Synopses & Reviews
Wise offers a highly personal examination of the ways in which racial privilege shapes the lives of most white Americans, overtly racist or not, to the detriment of people of color, themselves, and society. Using stories instead of stale statistics, Wise weaves a narrative that is at once readable yet scholarly, analytical, and accessible.
"Activist, lecturer and director of the new Association for White Anti-Racist Education (AWARE), Wise works from anecdote rather than academic argument to recount his path to greater cultural awareness in a colloquial, matter-of-fact quasi-memoir that urges white people to fight racism 'for our own sake.' Sparing neither family nor self, Wise recalls a racist rant his antiracist mother once delivered, racial epithets uttered by his Alzheimer's-afflicted grandmother and the 'conditioning' that leads him to wonder, for a split-second, if people of color are truly qualified for their jobs. He considers how the deck has always been stacked in his and other white people's favor: his grandmother's house, which served as collateral for a loan he needed for college, for instance, was in a neighborhood that had formerly barred blacks. Resistance to racism, Wise declares, requires support (it's better for a group to speak out against racial tracking than for one 'crazy radical' to do it), and that's presumably part of what this volume means to provide. And while Wise sometimes falls victim to sweeping judgments the act of debating racial profiling, he declares, is 'white-identified,' because only whites have the luxury to look at life or death issues as a battle of wits his candor is invigorating." Publishers Weekly (Copyright 2004 Reed Business Information, Inc.)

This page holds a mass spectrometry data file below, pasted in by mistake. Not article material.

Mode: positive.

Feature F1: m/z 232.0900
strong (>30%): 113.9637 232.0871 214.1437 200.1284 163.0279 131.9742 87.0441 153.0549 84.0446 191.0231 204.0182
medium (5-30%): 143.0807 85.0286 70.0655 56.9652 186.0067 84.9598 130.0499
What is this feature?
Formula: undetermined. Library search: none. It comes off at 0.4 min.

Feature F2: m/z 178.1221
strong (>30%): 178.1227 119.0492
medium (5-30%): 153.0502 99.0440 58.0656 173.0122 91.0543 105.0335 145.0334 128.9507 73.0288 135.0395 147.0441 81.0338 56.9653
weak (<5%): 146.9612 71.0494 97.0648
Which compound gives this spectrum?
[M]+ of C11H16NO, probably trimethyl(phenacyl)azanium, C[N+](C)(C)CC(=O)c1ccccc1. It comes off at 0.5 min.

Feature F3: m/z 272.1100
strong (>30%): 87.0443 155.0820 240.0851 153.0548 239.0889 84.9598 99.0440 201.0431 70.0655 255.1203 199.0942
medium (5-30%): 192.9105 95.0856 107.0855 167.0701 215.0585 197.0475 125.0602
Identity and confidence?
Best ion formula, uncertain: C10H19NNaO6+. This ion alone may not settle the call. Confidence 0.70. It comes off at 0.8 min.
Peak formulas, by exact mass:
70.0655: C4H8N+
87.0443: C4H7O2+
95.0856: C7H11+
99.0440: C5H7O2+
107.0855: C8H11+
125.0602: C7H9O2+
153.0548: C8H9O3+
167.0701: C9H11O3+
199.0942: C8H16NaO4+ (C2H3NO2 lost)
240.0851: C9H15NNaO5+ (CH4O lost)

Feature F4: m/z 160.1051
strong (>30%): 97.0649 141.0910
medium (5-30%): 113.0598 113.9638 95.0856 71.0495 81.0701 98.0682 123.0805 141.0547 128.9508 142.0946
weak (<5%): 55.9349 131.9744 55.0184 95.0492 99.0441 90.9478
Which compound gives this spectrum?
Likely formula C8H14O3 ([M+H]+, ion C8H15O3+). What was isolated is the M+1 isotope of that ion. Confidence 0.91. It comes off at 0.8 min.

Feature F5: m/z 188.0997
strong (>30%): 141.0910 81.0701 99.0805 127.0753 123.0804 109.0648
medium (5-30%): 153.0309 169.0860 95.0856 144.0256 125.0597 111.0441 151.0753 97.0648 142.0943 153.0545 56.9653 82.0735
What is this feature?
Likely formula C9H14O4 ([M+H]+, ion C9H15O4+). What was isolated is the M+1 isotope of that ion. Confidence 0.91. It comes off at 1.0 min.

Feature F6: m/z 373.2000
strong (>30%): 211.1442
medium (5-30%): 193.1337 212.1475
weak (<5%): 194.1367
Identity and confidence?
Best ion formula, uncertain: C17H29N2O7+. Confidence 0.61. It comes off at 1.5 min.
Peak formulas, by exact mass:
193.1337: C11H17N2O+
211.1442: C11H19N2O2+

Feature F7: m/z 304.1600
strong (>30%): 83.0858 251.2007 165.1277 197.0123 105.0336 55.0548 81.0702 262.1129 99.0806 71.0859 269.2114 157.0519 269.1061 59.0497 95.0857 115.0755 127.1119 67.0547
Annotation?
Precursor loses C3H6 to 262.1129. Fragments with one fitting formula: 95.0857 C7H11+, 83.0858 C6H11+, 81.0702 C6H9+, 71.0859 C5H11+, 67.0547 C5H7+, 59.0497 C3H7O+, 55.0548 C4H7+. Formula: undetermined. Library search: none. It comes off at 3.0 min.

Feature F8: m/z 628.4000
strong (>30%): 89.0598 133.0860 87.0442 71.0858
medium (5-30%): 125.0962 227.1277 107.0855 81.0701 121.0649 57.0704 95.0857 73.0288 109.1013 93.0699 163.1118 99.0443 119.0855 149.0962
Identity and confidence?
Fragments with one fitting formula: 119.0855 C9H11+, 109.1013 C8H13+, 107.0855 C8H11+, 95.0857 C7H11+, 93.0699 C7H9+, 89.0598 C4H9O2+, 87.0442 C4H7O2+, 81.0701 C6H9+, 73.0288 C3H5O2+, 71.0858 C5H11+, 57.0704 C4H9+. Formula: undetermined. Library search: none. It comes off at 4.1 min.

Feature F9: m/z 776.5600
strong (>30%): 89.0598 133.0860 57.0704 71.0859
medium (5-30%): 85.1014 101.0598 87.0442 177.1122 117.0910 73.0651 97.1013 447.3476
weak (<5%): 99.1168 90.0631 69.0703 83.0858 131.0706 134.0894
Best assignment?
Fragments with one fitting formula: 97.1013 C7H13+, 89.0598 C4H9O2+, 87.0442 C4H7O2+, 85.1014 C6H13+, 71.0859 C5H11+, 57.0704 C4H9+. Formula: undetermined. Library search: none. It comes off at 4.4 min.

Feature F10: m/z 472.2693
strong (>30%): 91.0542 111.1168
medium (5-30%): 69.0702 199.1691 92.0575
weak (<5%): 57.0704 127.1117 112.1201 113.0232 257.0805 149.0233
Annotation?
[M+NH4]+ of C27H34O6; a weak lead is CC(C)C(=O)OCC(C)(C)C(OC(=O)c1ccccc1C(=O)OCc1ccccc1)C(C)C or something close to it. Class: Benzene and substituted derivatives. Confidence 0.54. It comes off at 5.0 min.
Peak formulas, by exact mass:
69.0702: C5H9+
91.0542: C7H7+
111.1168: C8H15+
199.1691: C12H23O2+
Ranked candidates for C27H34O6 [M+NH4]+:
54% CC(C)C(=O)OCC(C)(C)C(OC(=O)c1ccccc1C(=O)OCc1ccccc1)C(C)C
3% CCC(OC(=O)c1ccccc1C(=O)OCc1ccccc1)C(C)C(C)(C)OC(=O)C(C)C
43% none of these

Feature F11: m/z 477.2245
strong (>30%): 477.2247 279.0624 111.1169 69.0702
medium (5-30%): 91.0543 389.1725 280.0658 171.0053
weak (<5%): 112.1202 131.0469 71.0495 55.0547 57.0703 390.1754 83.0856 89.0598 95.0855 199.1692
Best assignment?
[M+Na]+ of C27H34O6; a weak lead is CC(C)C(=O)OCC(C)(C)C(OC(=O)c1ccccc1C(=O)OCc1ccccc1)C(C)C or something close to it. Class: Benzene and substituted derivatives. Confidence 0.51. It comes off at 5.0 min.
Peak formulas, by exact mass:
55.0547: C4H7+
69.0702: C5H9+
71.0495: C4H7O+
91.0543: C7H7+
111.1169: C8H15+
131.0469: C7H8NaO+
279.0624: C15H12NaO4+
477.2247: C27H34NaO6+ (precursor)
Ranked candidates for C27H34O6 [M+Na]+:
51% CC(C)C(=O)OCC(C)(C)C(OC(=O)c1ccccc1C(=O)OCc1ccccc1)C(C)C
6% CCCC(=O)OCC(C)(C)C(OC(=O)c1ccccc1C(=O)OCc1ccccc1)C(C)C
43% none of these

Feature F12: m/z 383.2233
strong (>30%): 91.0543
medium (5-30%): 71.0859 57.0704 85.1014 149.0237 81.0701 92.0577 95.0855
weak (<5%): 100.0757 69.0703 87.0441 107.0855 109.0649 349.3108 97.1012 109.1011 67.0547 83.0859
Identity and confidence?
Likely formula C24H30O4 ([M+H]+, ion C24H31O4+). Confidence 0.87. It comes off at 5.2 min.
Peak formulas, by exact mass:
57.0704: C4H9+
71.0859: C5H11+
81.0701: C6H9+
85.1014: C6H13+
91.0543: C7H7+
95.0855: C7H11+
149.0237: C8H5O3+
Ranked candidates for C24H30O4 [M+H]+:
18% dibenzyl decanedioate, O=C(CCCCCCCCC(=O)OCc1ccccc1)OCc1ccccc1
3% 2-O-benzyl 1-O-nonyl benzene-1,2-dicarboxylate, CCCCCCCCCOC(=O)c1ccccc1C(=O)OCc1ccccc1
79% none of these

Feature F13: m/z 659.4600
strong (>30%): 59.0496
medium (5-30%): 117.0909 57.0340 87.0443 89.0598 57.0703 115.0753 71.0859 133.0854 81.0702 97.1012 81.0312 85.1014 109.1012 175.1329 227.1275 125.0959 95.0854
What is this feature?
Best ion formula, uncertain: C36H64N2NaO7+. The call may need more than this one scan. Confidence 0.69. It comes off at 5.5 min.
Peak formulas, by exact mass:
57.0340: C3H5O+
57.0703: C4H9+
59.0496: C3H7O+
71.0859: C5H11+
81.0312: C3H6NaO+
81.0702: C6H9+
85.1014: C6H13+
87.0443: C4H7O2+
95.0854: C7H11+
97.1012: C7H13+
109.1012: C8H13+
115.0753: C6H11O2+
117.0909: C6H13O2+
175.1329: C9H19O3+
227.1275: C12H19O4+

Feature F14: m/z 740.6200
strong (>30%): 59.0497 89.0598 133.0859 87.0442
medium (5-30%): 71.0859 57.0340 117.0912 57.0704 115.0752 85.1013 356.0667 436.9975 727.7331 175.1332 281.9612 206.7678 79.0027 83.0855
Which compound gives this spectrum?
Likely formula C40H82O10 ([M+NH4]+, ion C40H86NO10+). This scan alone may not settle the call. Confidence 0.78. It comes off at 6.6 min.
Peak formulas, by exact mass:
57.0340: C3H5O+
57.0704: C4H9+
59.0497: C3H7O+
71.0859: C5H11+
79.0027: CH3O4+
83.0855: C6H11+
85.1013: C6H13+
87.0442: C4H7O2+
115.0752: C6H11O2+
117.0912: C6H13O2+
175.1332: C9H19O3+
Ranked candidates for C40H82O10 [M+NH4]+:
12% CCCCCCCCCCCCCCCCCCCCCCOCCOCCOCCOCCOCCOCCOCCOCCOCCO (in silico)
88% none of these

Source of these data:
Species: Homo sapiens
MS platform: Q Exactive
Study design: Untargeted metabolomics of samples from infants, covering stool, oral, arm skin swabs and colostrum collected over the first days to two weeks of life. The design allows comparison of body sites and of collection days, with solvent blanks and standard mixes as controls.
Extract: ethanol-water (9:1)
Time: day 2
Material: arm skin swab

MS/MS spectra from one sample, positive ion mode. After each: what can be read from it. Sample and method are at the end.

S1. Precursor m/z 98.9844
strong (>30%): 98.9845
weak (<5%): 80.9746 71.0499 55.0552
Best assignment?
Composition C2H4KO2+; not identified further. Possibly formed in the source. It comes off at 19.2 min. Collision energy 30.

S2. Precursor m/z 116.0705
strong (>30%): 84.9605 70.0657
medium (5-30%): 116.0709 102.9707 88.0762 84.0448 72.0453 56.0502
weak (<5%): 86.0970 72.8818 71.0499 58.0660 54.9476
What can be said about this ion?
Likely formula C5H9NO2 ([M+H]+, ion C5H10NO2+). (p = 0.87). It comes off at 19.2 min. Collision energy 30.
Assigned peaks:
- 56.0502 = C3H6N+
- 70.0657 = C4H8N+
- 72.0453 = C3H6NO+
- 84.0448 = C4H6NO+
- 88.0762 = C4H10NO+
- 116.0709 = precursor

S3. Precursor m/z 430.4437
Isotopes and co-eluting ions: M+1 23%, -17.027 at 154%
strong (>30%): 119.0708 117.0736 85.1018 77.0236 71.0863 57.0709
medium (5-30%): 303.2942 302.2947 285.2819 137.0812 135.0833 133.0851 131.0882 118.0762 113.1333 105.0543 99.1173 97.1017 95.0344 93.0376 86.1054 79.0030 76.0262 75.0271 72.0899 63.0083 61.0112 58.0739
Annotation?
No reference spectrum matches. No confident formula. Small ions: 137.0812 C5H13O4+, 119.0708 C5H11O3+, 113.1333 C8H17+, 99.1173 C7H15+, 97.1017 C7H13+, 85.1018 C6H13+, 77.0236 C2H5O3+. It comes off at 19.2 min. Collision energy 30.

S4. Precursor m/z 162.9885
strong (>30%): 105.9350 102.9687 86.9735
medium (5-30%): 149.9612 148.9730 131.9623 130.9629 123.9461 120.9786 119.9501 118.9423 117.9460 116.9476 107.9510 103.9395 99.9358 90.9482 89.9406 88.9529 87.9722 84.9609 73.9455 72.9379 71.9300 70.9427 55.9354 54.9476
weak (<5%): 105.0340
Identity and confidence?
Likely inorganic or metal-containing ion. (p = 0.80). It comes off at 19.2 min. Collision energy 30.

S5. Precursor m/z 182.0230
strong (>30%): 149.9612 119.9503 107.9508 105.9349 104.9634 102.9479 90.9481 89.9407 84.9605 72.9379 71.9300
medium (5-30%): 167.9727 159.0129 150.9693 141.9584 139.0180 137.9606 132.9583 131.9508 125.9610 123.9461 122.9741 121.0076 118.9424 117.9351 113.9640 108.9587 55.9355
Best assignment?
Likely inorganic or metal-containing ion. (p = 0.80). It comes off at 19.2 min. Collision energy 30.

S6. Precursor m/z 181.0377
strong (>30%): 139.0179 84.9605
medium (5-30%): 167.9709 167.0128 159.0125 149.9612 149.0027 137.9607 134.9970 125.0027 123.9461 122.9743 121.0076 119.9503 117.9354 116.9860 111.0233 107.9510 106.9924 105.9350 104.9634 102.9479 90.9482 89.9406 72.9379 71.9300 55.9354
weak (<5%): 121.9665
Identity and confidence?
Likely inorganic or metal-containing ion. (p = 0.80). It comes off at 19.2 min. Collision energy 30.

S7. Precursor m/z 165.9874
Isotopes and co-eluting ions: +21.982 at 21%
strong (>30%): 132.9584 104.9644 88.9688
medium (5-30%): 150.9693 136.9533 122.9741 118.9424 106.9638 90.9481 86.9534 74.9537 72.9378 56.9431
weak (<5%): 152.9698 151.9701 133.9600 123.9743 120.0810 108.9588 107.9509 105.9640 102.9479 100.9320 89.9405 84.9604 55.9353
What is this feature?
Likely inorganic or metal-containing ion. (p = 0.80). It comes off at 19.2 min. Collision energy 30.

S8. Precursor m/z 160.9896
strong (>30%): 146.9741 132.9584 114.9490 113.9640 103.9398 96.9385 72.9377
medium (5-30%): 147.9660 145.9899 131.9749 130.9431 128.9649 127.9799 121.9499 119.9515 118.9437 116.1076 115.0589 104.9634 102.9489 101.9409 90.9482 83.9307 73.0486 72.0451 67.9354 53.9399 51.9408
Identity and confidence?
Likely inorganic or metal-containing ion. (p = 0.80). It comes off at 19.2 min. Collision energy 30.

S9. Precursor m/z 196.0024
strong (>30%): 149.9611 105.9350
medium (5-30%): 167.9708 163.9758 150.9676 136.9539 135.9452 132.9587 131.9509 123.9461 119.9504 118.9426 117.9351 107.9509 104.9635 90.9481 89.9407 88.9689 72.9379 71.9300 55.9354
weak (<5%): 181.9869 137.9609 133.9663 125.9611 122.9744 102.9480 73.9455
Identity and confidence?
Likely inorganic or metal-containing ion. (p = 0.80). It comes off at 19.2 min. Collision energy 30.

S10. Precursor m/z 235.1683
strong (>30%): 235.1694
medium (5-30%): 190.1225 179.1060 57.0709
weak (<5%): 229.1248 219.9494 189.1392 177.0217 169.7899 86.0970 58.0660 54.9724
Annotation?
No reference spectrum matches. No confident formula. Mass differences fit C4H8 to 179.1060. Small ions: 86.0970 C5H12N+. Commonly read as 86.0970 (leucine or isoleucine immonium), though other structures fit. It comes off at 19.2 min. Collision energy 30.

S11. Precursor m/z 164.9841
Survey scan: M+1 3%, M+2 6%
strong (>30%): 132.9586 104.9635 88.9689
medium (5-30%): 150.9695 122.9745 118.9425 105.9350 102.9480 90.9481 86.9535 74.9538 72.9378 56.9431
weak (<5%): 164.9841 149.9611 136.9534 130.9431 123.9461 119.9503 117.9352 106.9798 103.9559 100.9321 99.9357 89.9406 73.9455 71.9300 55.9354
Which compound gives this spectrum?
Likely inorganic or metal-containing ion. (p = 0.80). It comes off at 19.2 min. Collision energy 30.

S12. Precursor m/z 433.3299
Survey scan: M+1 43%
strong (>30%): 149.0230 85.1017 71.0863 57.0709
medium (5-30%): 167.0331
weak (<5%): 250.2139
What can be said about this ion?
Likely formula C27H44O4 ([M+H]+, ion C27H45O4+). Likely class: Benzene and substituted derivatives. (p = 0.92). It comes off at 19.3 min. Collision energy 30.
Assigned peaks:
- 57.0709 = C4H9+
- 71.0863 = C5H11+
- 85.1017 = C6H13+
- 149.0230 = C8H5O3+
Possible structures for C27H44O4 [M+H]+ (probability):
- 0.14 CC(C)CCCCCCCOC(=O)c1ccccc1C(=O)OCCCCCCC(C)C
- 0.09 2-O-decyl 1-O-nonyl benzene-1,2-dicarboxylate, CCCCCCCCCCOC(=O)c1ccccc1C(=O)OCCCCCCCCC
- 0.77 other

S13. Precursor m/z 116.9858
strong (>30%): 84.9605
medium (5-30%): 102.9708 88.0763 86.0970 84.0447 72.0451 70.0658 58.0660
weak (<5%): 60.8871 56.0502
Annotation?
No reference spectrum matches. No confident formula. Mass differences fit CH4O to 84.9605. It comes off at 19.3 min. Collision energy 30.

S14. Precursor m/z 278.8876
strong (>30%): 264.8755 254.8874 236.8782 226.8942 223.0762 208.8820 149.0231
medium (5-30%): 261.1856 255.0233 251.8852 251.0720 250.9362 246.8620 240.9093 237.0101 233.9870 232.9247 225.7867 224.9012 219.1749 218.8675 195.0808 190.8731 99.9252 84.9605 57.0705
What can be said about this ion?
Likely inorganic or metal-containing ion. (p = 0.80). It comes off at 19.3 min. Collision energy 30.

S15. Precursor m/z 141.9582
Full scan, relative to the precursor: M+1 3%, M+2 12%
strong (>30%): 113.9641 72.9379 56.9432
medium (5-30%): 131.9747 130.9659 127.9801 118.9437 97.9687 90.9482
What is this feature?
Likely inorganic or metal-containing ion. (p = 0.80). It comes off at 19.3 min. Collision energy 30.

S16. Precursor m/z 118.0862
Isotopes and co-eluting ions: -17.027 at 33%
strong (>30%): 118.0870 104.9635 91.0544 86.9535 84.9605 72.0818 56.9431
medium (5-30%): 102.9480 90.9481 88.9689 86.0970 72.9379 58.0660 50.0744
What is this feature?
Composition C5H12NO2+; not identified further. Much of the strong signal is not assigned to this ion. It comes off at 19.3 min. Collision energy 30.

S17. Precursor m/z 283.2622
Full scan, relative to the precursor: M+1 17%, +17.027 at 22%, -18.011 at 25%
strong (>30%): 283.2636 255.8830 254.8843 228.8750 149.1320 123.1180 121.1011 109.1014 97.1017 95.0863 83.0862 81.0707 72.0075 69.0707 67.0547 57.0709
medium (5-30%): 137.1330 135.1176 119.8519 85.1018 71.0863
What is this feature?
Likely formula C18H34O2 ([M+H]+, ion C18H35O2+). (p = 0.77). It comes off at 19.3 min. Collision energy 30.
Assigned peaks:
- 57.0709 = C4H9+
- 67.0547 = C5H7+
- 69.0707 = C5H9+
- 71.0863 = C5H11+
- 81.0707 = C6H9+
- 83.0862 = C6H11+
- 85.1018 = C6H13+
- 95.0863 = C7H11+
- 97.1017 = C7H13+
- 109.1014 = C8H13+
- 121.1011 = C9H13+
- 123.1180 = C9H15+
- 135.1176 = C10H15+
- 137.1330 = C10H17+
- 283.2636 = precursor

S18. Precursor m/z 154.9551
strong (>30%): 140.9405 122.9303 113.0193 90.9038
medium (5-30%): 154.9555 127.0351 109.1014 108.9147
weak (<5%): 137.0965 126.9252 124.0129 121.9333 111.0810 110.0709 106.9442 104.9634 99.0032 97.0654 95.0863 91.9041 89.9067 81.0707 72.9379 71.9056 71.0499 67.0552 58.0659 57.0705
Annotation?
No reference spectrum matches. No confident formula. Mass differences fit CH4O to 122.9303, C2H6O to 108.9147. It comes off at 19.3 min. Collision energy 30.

In White Like Me, Tim Wise offers a highly personal examination of the ways in which racial privilege shapes the lives of most white Americans, overtly racist or not, to the detriment of people of color, themselves, and society. The book shows the breadth and depth of the phenomenon within institutions such as education, employment, housing, criminal justice, and healthcare. By critically assessing the magnitude of racial privilege and its enormous costs, Wise provides a rich memoir that will inspire activists, educators, or anyone interested in understanding the way that race continues to shape the experiences of people in the U.S. Using stories instead of stale statistics, Wise weaves a narrative that is at once readable and scholarly, analytical and accessible.